Once you have patent pending status, it Is up to you to police the marketplace to discover instances where others may be copying or infringing on your idea. Of course, before you file a patent application, you are required to do a search of other patents to ensure your device, invention, or process infringes upon already existing patents. After you file with the USPTO, you can then conduct periodic patent searches to see if others are copycatting or infringing after you file.
You can also rely on marketplace research to see if your ideas or design concepts are being purloined by others. Even an online search with keywords for your patentable idea may turn up others who are piggybacking from your pending patent, or worse, outright copying it or infringing upon its patentable uniqueness.
What to Do Before You Can Sue
Even though you can’t sue until your patent is issued, you can take steps to alert the infringer of your rights. You or you and your patent attorney can engage in negotiations toward resolving the issue. Though you can’t issue a license until your patent is approved, you want to make an agreement in advance so at least you can profit from your idea while it is being misappropriated.
One step further involves sending a cease-and-desist letter to the infringer. While the infringer may just throw the letter in the filing cabinet, the letter will help substantiate your claim should matters end up in court.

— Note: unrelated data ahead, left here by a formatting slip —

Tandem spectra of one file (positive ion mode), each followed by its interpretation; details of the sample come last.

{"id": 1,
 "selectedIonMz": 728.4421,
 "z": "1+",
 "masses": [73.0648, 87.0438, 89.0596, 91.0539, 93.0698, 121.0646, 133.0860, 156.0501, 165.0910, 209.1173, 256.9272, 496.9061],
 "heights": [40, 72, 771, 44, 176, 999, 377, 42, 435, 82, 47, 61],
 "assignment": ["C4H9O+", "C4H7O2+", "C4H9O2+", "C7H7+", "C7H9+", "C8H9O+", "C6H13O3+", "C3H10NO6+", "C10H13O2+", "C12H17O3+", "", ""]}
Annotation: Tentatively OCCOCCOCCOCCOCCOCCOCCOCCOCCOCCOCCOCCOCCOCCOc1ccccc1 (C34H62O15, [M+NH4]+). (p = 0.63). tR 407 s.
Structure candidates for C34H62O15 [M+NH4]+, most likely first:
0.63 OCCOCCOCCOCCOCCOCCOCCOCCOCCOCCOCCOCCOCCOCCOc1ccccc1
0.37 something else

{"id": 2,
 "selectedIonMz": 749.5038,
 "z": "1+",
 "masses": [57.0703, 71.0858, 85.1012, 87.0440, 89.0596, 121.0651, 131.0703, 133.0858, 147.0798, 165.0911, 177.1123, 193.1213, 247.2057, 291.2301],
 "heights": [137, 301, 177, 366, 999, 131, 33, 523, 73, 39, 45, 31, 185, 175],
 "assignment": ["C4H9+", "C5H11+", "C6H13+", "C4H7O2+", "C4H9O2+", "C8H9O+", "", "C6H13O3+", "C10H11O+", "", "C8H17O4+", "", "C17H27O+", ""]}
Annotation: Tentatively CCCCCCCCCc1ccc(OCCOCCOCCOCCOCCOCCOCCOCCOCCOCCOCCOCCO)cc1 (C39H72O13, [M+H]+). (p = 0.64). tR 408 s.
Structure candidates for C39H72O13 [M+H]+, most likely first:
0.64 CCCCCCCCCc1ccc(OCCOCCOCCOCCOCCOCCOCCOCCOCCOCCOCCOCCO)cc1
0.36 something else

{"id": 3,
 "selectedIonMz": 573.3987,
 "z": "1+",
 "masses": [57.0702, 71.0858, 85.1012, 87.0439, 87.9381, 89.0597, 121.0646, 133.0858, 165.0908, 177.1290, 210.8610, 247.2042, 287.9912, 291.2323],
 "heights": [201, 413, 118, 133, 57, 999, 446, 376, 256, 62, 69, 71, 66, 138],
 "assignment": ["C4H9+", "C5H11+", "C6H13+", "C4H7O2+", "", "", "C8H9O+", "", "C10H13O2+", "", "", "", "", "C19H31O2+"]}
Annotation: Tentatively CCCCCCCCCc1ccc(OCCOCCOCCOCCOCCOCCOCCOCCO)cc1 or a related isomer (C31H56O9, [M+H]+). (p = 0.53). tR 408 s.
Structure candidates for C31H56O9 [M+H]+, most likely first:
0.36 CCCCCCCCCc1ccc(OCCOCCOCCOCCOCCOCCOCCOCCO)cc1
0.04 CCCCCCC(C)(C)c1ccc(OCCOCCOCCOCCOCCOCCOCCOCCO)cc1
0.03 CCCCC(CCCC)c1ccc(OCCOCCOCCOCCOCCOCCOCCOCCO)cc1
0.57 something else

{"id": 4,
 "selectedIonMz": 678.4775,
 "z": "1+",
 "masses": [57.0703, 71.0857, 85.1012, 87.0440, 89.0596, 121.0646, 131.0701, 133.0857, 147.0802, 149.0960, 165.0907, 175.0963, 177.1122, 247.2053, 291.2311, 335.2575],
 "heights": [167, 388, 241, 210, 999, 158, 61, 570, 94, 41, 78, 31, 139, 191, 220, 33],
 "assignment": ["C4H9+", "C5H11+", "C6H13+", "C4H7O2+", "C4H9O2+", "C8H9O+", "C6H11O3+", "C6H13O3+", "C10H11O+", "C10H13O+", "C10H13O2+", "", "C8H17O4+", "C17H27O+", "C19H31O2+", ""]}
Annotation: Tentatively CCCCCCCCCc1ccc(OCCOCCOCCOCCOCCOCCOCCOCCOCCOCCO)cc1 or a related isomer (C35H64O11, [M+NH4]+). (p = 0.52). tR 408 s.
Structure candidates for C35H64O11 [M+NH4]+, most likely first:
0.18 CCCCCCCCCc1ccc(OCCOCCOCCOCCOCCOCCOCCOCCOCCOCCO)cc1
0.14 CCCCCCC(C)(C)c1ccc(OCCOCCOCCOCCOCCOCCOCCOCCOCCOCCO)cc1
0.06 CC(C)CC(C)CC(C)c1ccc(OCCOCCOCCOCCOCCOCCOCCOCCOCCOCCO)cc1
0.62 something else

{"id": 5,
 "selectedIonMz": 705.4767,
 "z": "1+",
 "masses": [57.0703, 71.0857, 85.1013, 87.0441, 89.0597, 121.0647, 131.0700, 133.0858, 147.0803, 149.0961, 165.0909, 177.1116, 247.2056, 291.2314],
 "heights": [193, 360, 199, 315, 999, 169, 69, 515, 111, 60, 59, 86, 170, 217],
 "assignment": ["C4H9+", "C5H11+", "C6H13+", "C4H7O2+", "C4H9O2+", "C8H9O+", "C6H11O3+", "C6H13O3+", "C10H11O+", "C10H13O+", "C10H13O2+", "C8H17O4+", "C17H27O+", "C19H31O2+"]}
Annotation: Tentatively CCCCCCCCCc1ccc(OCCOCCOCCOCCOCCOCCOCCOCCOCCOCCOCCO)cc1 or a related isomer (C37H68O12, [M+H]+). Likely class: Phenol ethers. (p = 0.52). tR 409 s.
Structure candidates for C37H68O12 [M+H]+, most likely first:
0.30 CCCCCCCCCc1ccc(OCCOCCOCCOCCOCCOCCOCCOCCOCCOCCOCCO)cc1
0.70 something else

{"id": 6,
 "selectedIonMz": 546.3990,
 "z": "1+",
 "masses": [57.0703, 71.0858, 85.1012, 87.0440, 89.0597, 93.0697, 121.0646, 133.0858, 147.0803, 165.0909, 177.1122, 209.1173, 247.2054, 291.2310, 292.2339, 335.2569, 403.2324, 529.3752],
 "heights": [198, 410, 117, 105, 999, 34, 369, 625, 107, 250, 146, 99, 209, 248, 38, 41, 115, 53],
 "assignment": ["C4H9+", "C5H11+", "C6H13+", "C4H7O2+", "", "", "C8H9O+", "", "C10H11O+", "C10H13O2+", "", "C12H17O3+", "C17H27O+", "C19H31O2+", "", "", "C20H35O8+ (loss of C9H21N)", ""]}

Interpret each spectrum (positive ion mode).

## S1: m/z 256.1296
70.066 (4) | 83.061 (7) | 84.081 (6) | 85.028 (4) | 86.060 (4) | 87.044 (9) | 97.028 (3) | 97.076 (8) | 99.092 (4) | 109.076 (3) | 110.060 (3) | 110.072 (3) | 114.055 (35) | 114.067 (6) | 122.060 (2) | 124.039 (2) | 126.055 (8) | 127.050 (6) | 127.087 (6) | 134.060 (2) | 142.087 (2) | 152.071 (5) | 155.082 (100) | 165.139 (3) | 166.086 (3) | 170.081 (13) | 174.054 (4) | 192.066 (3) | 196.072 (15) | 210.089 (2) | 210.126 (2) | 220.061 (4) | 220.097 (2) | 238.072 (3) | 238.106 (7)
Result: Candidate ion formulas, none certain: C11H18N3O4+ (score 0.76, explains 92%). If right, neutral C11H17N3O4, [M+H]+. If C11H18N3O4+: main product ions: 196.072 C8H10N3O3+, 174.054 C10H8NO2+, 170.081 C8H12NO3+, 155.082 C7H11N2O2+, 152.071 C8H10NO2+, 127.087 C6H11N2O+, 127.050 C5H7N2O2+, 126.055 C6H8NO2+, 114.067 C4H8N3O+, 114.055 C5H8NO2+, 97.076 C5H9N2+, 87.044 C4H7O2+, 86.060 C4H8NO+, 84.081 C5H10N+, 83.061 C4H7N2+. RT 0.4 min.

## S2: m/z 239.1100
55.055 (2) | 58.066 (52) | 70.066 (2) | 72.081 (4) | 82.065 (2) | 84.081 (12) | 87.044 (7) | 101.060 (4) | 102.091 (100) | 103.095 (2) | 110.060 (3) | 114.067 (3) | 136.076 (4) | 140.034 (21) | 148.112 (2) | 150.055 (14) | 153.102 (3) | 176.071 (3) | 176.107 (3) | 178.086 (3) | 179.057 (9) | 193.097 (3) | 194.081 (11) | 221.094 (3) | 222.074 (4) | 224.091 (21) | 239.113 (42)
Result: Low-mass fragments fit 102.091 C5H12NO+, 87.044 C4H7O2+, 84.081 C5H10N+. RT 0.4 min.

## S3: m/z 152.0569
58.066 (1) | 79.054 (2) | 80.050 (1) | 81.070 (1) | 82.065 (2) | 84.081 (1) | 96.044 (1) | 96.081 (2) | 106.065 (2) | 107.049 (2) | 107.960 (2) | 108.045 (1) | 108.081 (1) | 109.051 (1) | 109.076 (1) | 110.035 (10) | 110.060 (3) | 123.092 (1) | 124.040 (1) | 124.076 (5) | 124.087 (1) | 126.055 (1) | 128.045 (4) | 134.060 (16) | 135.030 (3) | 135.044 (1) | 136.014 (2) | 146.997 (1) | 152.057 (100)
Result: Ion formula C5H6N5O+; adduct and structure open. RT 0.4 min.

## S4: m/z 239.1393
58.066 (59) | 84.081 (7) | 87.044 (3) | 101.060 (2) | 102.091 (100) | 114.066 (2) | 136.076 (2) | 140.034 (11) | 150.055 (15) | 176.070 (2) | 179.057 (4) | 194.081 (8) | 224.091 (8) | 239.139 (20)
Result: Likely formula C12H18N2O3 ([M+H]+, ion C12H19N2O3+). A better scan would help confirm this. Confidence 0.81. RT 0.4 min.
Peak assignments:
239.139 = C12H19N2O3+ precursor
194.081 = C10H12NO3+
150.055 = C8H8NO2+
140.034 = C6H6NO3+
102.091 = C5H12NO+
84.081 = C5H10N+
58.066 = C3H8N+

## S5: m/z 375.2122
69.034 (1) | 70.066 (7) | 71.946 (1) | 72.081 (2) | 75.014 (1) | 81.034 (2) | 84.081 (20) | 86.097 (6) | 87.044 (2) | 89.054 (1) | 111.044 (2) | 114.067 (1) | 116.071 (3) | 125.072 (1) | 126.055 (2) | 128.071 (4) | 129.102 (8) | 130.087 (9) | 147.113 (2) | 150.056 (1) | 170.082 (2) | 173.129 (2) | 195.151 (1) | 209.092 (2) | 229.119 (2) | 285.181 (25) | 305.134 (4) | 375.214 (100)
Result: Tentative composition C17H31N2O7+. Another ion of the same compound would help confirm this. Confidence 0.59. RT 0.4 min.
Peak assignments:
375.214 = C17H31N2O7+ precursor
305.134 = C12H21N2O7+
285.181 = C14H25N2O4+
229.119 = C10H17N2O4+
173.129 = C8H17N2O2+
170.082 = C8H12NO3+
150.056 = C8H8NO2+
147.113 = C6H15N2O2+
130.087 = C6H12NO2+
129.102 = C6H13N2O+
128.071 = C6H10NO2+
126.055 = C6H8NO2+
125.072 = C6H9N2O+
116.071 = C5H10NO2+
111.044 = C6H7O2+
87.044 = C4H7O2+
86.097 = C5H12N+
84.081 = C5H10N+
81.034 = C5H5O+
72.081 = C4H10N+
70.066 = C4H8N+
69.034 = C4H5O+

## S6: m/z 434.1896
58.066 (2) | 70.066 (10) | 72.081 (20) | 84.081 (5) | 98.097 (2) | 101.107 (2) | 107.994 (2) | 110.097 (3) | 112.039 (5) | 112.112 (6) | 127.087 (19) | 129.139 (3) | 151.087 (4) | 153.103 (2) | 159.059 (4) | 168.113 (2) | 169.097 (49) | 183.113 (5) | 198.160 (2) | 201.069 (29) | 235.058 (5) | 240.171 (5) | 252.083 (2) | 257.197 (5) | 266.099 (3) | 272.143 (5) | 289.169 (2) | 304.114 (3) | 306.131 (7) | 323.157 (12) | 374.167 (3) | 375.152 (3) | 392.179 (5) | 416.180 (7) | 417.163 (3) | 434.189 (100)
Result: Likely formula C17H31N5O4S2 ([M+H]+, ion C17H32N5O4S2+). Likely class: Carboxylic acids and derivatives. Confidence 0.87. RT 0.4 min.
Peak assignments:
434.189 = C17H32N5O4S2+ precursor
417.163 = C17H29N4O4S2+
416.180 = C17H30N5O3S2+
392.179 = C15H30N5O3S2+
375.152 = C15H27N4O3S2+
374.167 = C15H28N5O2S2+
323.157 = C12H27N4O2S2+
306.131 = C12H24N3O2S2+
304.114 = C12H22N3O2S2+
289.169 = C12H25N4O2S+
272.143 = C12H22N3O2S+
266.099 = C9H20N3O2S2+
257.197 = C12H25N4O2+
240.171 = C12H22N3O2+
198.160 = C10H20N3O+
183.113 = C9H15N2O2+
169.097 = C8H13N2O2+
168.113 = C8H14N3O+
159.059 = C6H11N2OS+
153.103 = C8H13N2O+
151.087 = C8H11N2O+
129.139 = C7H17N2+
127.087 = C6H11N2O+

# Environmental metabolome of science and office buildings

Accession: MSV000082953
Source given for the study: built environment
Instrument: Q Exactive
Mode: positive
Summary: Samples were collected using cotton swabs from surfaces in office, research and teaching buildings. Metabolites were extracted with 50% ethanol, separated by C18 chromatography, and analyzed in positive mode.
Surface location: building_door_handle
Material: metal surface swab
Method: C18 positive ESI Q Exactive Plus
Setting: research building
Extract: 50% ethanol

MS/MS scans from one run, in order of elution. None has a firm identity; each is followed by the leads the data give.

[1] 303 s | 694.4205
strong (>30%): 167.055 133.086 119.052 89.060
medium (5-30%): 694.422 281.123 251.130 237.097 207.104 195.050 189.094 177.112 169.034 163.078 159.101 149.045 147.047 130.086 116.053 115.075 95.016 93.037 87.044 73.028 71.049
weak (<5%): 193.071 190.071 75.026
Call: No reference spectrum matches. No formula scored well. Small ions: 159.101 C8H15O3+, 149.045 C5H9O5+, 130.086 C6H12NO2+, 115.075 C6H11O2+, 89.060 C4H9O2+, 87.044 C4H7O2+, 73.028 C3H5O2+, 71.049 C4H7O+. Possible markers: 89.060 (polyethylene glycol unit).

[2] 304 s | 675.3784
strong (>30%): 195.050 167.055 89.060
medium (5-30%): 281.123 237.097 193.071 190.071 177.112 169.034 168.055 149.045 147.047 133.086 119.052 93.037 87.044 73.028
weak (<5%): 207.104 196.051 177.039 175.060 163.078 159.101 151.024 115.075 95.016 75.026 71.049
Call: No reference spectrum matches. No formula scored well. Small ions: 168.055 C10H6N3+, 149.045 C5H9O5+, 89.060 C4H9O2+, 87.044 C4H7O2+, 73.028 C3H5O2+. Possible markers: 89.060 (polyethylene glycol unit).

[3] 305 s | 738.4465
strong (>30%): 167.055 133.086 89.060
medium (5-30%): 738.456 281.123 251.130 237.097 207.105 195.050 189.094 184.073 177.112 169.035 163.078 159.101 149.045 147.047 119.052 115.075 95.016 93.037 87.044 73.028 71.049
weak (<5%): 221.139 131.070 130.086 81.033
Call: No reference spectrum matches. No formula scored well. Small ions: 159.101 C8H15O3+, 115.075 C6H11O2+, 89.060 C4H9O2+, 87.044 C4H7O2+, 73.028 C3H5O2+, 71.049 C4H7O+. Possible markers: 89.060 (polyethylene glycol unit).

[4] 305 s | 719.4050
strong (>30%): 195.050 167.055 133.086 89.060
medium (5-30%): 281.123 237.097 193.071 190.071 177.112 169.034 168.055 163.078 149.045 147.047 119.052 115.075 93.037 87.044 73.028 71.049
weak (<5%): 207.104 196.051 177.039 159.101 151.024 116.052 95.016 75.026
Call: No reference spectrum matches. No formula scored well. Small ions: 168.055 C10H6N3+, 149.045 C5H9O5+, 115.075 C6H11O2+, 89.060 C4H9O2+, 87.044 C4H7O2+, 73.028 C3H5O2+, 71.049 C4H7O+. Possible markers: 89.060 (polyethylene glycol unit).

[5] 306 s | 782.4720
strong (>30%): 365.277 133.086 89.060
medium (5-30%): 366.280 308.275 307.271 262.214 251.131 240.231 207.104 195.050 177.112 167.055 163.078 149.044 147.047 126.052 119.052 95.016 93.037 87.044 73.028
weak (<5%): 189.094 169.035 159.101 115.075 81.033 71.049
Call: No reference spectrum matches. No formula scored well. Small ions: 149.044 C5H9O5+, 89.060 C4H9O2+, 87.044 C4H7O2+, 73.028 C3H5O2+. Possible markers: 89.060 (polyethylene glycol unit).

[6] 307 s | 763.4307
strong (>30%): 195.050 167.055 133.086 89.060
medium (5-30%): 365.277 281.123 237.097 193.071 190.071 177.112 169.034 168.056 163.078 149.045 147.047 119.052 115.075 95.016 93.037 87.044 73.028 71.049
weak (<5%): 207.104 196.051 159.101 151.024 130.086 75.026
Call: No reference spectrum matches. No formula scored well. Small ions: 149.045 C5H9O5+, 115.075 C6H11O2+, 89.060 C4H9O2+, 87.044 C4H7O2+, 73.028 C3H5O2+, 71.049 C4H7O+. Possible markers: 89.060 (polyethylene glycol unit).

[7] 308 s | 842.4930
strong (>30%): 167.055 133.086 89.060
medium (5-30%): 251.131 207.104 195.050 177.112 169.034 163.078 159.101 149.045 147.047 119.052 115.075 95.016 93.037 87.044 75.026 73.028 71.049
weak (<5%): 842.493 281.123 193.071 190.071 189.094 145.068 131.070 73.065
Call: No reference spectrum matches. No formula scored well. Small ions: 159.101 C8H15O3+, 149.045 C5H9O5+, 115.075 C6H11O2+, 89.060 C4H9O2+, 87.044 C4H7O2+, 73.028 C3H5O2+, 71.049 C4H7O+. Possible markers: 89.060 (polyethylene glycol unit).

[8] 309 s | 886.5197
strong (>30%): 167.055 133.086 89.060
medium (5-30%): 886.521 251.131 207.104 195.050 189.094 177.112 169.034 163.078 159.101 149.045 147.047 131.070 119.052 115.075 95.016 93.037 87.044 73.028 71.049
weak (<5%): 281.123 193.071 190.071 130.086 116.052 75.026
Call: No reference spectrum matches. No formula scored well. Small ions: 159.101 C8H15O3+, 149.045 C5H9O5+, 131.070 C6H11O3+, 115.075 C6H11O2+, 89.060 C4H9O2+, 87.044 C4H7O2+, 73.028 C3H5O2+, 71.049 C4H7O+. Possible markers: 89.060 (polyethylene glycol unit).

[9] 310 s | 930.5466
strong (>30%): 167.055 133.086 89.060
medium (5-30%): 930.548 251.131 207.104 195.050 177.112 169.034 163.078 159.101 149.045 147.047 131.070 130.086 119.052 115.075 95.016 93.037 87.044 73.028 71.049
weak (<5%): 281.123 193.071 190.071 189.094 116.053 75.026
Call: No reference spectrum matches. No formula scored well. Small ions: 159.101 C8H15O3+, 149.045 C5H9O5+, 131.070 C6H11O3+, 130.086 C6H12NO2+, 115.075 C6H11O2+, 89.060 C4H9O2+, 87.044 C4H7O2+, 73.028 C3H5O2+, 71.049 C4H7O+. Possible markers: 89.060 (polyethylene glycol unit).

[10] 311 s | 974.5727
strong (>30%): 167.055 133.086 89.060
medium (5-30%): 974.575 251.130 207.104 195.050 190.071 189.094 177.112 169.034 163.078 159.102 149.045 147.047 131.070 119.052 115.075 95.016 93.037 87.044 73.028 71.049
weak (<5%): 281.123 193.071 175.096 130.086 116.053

Proving Infringement in Court
If you decide to bring an infringement case to court, your first challenge is to prove you own the patent and that the patent is valid.
An approved USPTO patent application should show ownership unless, you brought in other parties and diluted the issue. As for the validity, the defendant infringer can argue that your patent is not that different from previous inventions, processes, devices or that the invention is obvious and available to just about anyone. They can also argue your patent application lacked details.
The next step is to identify the infringer or infringers and prove how they infringed upon your patent. By law, there are two types of infringement: literal and the doctrine of equivalents. Literal infringement means the infringer basically made an exact copy of your patented idea. The doctrine of equivalents means the infringer used some or your patented elements or used elements that function in a similar way.
If you win, you are generally entitled to compensation for damages, which usually means payment at least in part for how much the infringer gained from your patent. If you prove the infringement was willful, you can qualify for treble damages.
Obtaining Legal Help in Protecting Your Work
Safeguarding your patent-pending or eventual patent can be a challenging task, especially if more than one entity decides to infringe. That’s why it’s always essential to rely on experienced legal advice.
If you suspect infringement near Kansas City, Missouri, contact the Ream Law Firm, L.L.C. immediately. Patent attorney Dale J. Ream is dedicated to helping you exercise your full rights in the protection of your patents and intellectual property. He proudly serves clients in Jackson County, Missouri, and Johnson County, Kansas.